RIYADH: Saudi Research & Media Group (SRMG) launched on Sunday a Manga magazine for children, which draws inspiration from the region.
“Manga Arabia Kids” shares Arab culture through the style of Japanese animation, incorporating Arabic slang, local graphics, and captivating storytelling.
The first edition of the magazine, curated for 10-15 year-olds, was launched at a ceremony in Riyadh.
A panel of speakers inaugurated the first edition, including Dr. Essam Bukhary, the editor-in-chief of Manga Arabia, and the magazine’s writer and editor Odai Karsoo.
“Manga Arabia Kids” aims to cultivate a love for literature and storytelling among youths and also provide a resource that encourages readers to continue using the Arabic language.
“It is an ambitious project for children and older age groups as well,” Maha Al-Majnooni, one of the magazine’s producers, who also illustrates and writes the stories, said. “We aim to promote the culture of reading and also enable imagination to build the future.”
The ceremony began by welcoming the first two children to receive the magazine.
Bukhary then outlined the main objectives of “Manga Arabia Kids,” which includes encouraging reading among children.
“We want to promote reading as a hobby within society for younger generations in Saudi Arabia,” Bukhary said. “Statistics indicate that a Saudi reads an average of 46 minutes per week.”
He said he hoped the launch of the magazine that interests the youth will grow a generation of individuals that have a passion for literature.
The magazine aims to create a closer link between children and the use of the Arabic language. The panel stressed the importance of cultivating resources that promote and support the ability of children to express themselves in Arabic.
Bukhary said: “Now we are facing generations that do not speak the Arabic language, some people have asked me ‘why not provide the Manga in English?’ I said ‘no’, we want it to be linked to the Arabic language, because the Arabic language is a cultural vessel that builds and strengthens this generation.”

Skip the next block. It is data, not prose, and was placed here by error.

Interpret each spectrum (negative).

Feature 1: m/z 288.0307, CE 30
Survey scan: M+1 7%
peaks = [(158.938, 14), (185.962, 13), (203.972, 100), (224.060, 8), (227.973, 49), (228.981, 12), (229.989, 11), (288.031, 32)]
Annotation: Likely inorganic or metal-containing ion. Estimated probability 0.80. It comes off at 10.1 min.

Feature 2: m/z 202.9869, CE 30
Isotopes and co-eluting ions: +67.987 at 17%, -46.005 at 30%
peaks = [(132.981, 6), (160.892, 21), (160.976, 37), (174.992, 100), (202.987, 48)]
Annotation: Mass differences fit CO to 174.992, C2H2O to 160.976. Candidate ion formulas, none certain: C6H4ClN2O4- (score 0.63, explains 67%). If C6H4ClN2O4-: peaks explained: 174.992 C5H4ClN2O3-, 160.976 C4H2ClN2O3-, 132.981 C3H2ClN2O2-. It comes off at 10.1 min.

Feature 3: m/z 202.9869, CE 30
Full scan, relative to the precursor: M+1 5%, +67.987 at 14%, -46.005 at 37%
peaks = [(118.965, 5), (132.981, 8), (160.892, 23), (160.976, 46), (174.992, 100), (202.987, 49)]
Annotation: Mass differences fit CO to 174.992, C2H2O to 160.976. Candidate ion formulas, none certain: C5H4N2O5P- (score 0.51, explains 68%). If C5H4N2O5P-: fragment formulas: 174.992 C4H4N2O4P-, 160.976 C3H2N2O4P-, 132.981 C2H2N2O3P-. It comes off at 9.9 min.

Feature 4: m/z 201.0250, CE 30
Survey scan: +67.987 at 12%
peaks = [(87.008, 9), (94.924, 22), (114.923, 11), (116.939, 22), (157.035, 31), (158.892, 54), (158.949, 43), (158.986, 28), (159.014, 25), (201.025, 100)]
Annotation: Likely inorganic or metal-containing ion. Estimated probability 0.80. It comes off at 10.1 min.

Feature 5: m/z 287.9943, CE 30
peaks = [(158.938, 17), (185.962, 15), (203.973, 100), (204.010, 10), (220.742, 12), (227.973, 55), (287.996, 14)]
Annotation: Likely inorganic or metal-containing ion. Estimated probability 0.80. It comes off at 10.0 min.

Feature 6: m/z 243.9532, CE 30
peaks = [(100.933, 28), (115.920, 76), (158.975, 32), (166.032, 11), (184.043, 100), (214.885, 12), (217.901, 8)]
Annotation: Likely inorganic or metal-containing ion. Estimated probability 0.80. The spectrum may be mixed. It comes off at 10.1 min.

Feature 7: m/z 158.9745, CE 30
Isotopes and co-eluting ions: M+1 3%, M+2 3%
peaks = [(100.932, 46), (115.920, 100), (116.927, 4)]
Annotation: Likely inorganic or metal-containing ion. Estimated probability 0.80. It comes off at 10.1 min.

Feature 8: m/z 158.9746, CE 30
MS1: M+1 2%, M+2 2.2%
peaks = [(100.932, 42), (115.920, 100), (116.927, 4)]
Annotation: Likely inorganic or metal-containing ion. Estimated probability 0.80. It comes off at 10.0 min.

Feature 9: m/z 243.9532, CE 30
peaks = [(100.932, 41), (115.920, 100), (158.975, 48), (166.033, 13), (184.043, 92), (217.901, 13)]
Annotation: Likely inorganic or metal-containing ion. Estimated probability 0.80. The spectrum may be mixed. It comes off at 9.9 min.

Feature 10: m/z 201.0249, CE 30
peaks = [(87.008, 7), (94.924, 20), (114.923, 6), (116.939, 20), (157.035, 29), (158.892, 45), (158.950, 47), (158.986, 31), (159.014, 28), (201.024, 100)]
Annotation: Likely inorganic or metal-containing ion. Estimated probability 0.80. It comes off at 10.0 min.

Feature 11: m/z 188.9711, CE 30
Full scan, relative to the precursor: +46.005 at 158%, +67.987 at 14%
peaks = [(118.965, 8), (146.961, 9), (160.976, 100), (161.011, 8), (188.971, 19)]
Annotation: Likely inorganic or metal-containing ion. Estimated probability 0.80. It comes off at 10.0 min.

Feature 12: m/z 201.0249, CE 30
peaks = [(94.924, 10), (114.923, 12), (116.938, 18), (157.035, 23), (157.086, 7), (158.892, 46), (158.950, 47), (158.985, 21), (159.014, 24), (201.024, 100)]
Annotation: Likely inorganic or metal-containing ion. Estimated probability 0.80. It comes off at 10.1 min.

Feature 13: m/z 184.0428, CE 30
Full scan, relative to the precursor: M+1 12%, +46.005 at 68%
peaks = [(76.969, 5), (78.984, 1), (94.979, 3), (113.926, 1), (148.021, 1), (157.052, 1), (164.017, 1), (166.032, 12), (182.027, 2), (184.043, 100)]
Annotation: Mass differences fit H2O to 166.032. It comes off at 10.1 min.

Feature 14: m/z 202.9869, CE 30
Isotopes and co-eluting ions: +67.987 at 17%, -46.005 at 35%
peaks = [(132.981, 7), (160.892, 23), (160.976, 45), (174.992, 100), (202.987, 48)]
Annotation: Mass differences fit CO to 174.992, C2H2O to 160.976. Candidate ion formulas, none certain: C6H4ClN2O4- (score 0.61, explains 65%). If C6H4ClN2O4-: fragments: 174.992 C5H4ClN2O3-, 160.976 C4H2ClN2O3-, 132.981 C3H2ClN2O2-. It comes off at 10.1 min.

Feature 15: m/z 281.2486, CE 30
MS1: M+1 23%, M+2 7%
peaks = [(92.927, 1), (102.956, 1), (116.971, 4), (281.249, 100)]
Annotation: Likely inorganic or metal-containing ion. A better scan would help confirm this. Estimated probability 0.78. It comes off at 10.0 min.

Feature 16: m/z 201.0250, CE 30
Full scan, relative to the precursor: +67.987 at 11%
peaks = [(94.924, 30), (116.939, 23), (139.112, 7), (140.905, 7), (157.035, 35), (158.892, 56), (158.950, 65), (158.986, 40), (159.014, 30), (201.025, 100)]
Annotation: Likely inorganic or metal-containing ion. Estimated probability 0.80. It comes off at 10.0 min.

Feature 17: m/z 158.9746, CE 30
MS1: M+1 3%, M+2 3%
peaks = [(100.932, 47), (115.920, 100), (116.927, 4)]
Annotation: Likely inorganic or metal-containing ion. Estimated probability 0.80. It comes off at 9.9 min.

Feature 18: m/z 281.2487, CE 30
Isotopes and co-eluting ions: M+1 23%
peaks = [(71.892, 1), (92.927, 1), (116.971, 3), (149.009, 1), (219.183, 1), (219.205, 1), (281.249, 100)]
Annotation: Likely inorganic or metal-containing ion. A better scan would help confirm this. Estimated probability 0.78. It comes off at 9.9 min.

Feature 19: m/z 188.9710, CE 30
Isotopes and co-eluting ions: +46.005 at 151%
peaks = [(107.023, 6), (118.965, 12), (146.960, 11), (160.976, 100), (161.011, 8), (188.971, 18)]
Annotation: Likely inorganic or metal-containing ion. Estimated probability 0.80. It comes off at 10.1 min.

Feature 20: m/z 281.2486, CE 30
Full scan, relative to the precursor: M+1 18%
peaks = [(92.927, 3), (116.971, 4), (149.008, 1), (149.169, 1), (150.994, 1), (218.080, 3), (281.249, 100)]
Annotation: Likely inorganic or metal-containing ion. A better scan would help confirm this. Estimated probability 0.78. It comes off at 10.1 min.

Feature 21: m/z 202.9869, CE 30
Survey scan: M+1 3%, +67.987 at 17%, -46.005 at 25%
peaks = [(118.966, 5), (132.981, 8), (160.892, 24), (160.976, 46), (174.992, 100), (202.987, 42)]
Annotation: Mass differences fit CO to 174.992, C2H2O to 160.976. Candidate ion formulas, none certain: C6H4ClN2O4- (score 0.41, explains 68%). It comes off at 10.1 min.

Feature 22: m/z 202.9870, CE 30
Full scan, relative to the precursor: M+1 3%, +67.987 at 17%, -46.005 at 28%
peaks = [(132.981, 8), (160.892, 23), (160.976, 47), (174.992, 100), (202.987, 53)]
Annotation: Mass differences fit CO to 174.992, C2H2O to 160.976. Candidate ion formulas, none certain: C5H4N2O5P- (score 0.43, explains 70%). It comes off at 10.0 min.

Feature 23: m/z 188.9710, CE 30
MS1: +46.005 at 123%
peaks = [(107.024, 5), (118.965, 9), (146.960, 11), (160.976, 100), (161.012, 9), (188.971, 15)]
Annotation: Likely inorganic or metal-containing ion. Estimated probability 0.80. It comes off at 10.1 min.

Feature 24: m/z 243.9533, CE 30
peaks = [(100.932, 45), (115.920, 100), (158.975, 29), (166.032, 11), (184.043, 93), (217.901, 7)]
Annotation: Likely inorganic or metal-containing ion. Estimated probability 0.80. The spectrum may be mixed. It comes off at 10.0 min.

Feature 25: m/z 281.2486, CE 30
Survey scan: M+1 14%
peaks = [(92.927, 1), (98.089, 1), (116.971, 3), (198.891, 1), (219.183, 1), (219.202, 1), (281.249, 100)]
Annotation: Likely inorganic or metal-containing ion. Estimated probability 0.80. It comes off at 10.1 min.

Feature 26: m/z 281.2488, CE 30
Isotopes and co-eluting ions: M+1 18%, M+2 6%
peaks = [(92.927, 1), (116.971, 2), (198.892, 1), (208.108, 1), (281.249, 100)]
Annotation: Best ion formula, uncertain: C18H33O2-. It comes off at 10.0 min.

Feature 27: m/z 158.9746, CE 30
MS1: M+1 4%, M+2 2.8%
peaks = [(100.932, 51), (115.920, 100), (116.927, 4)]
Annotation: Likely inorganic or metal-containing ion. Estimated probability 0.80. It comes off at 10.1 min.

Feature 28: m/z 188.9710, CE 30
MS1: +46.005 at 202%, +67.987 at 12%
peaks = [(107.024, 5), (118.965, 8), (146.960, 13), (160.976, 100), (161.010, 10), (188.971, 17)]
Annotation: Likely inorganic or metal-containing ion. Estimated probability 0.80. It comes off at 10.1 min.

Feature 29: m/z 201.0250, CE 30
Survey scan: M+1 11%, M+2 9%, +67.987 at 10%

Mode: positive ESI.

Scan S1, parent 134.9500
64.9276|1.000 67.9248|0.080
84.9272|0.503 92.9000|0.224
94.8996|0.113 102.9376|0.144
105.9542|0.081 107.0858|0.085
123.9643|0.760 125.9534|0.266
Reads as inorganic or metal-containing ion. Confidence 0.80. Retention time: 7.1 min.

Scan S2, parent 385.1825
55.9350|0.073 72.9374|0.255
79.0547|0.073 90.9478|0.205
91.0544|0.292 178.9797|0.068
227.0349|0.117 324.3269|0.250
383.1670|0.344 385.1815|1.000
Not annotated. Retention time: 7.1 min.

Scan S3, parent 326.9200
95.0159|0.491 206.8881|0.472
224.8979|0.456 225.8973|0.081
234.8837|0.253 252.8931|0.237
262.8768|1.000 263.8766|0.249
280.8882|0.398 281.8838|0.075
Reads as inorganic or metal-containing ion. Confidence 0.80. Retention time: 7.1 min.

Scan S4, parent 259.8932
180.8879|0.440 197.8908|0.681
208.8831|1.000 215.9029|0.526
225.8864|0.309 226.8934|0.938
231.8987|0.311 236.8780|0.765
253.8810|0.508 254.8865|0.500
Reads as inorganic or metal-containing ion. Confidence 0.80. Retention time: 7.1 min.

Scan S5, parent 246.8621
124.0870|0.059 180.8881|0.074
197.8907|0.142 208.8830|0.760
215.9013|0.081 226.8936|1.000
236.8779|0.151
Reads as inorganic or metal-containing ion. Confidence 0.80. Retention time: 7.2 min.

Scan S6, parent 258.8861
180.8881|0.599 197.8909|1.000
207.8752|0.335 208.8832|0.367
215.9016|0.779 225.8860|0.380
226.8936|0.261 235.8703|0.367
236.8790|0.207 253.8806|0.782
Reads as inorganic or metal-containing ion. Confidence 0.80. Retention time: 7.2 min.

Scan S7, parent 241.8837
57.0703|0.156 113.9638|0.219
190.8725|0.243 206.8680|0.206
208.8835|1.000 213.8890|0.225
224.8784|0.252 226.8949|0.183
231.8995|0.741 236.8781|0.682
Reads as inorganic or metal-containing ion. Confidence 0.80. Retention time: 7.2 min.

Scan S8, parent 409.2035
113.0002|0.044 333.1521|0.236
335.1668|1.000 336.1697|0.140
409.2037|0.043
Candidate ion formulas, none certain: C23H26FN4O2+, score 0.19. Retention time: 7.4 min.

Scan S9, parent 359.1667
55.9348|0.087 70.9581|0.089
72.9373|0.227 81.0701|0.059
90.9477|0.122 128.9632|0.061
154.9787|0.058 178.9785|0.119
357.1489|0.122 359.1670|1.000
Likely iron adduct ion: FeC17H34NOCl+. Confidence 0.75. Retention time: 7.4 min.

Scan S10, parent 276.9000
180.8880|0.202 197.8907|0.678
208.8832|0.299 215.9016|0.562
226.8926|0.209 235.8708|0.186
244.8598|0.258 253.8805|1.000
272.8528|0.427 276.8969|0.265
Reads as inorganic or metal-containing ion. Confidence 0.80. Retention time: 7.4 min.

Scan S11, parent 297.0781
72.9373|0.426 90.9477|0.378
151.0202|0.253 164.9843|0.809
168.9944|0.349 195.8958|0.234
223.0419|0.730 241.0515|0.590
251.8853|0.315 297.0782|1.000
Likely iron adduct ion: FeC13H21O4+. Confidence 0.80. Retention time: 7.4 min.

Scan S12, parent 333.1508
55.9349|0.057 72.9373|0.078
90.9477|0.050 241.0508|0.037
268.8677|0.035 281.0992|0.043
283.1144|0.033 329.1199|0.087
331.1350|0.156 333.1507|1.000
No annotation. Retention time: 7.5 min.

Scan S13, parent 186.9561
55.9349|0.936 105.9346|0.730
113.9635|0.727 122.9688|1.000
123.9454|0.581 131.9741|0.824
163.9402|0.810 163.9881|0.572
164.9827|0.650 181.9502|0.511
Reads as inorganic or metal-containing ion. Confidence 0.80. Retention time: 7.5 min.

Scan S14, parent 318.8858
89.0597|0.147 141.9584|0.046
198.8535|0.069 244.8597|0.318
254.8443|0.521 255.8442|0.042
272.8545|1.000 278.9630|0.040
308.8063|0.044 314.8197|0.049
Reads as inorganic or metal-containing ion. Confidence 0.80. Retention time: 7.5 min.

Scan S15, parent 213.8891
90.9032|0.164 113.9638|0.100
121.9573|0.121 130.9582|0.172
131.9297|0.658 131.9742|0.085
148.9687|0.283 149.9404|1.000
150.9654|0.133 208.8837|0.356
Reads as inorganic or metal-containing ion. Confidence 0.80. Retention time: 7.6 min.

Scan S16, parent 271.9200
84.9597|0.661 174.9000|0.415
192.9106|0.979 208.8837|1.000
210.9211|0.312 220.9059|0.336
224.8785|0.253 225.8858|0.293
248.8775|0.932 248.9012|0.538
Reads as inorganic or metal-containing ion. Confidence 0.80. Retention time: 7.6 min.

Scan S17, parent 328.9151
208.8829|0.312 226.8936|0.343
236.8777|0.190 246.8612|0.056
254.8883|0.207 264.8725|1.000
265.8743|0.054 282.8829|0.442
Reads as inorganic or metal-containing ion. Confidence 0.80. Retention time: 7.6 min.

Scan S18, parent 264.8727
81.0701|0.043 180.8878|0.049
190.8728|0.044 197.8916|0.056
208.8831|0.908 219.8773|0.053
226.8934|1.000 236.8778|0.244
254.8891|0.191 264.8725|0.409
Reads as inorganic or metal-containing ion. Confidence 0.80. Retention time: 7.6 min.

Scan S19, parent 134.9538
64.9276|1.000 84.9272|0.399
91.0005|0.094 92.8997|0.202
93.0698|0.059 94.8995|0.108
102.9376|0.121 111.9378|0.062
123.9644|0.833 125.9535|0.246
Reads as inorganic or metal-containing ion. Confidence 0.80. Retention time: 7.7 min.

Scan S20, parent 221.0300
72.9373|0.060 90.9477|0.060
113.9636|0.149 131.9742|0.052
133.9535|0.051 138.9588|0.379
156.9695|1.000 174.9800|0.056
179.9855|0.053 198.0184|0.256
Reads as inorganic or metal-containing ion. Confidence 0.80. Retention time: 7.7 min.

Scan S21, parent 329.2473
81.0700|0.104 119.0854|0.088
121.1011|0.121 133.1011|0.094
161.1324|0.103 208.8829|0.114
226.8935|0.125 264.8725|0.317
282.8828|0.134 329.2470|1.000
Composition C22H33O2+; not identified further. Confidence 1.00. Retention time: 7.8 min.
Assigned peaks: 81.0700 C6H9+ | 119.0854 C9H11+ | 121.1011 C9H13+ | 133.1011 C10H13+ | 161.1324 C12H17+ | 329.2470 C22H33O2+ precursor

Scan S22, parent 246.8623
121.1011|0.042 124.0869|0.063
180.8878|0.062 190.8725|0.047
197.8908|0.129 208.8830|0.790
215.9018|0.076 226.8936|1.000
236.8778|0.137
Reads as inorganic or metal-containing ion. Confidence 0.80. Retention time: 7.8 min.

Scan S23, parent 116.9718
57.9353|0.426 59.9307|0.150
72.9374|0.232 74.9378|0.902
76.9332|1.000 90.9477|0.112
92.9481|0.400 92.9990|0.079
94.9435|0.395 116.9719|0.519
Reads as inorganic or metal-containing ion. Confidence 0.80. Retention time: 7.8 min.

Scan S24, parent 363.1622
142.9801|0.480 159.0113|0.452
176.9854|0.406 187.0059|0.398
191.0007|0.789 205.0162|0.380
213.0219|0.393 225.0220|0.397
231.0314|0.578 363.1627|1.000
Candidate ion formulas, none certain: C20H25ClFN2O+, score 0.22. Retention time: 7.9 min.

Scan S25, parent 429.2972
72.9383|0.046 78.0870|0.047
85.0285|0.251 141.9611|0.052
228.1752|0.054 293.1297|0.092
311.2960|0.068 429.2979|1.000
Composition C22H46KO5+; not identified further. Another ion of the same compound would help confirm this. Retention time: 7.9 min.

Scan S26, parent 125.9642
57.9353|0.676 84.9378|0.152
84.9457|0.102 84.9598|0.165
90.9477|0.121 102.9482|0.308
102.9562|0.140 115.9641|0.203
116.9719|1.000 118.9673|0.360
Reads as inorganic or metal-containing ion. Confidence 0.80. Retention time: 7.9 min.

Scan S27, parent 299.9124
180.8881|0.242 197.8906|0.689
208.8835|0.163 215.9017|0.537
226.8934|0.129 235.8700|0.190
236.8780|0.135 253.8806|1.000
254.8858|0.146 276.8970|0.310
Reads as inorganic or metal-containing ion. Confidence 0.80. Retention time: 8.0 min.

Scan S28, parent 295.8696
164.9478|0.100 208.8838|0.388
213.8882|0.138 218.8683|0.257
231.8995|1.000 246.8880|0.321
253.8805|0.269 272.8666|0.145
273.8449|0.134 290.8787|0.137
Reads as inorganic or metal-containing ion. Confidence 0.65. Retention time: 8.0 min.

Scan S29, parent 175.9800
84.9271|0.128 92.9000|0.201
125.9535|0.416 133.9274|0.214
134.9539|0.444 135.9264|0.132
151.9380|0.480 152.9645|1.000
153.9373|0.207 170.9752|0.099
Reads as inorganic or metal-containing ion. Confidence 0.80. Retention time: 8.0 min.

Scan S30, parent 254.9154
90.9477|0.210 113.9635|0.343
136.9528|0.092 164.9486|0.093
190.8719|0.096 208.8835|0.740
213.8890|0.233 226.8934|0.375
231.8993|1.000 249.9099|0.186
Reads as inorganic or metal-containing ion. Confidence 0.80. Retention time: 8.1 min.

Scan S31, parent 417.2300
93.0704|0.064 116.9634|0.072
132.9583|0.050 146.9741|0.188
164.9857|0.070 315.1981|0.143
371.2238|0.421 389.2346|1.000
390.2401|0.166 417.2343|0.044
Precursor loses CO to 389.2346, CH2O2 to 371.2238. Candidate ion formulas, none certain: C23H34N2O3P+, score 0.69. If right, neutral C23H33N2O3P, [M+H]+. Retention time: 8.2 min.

The comic will help build a Saudi Arabian entertainment industry system through Manga, Bukhary said, adding that the industry in Japan is worth $5.5 billion annually.
He said producing the comics would invest in Arab and Saudi talent. Manga Arabia has a diverse team of Saudi illustrators, writers, and producers that bring the manga to life.
He also hopes the magazine will create future generations of ambitious and goal-driven individuals.
“We measure our success, not in a day, two days, or a month. We are talking about the next 30 or 40 years,” Bukhary said. “Our goal is to strive to make this generation relate to its language, culture and identity, looking forward to the future and achieving the goal of 2030.
“My dream is that we will see students from Japan, from the Middle East and the West come to study how our sons and daughters made the Saudi dream.”
Bukhary ended with his address with a heartfelt message.
“When I studied in Japan, I learned a very beautiful principle,” he said. “A successful leader is the one who prepares a new generation of leaders who will surpass him. In order to succeed globally we must support each other and future generations.”
The 244-page inaugural issue debuts comic-stars like “Bissa”, “Gundam” and the Saudi superhero “Al Wallad Al Dabb.”
Jomana Al-Rashid, CEO of SRMG, said: “The launch of “Manga Arabia Kids” magazine marks the first phase in the Manga Arabia project; a promising step in our group's transformation, growth and expansion strategy.
“We continue to strive towards empowering the Arab creative content industries, spreading the culture of reading and writing fiction, while stimulating the imagination and creativity of young Arab generations to better shape the future.”